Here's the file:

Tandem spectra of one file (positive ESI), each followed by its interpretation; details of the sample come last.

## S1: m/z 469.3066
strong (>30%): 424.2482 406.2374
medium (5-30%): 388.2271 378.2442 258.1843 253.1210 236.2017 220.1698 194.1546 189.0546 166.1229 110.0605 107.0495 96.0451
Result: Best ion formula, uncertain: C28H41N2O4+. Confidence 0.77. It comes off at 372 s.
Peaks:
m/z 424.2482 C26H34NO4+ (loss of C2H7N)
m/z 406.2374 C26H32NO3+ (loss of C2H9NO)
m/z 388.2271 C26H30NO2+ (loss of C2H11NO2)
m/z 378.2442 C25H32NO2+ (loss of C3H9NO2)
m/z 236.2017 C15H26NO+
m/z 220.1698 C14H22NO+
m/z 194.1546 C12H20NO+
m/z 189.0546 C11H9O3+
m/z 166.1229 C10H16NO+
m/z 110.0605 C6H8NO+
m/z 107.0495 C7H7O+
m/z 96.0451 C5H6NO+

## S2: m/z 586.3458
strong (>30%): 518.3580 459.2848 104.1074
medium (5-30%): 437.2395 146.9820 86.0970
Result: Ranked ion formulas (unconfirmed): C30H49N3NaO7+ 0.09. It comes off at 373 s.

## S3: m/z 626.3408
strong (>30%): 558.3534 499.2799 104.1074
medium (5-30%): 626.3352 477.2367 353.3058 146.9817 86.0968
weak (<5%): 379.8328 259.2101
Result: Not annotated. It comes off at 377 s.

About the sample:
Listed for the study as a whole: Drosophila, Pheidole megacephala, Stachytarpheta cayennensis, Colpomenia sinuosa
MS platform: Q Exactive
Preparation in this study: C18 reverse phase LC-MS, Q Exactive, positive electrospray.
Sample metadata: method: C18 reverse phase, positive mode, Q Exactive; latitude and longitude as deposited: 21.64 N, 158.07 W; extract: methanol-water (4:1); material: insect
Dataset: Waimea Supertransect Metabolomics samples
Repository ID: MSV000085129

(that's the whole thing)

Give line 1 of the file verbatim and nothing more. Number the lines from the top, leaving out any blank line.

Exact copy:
Tandem spectra of one file (positive ESI), each followed by its interpretation; details of the sample come last.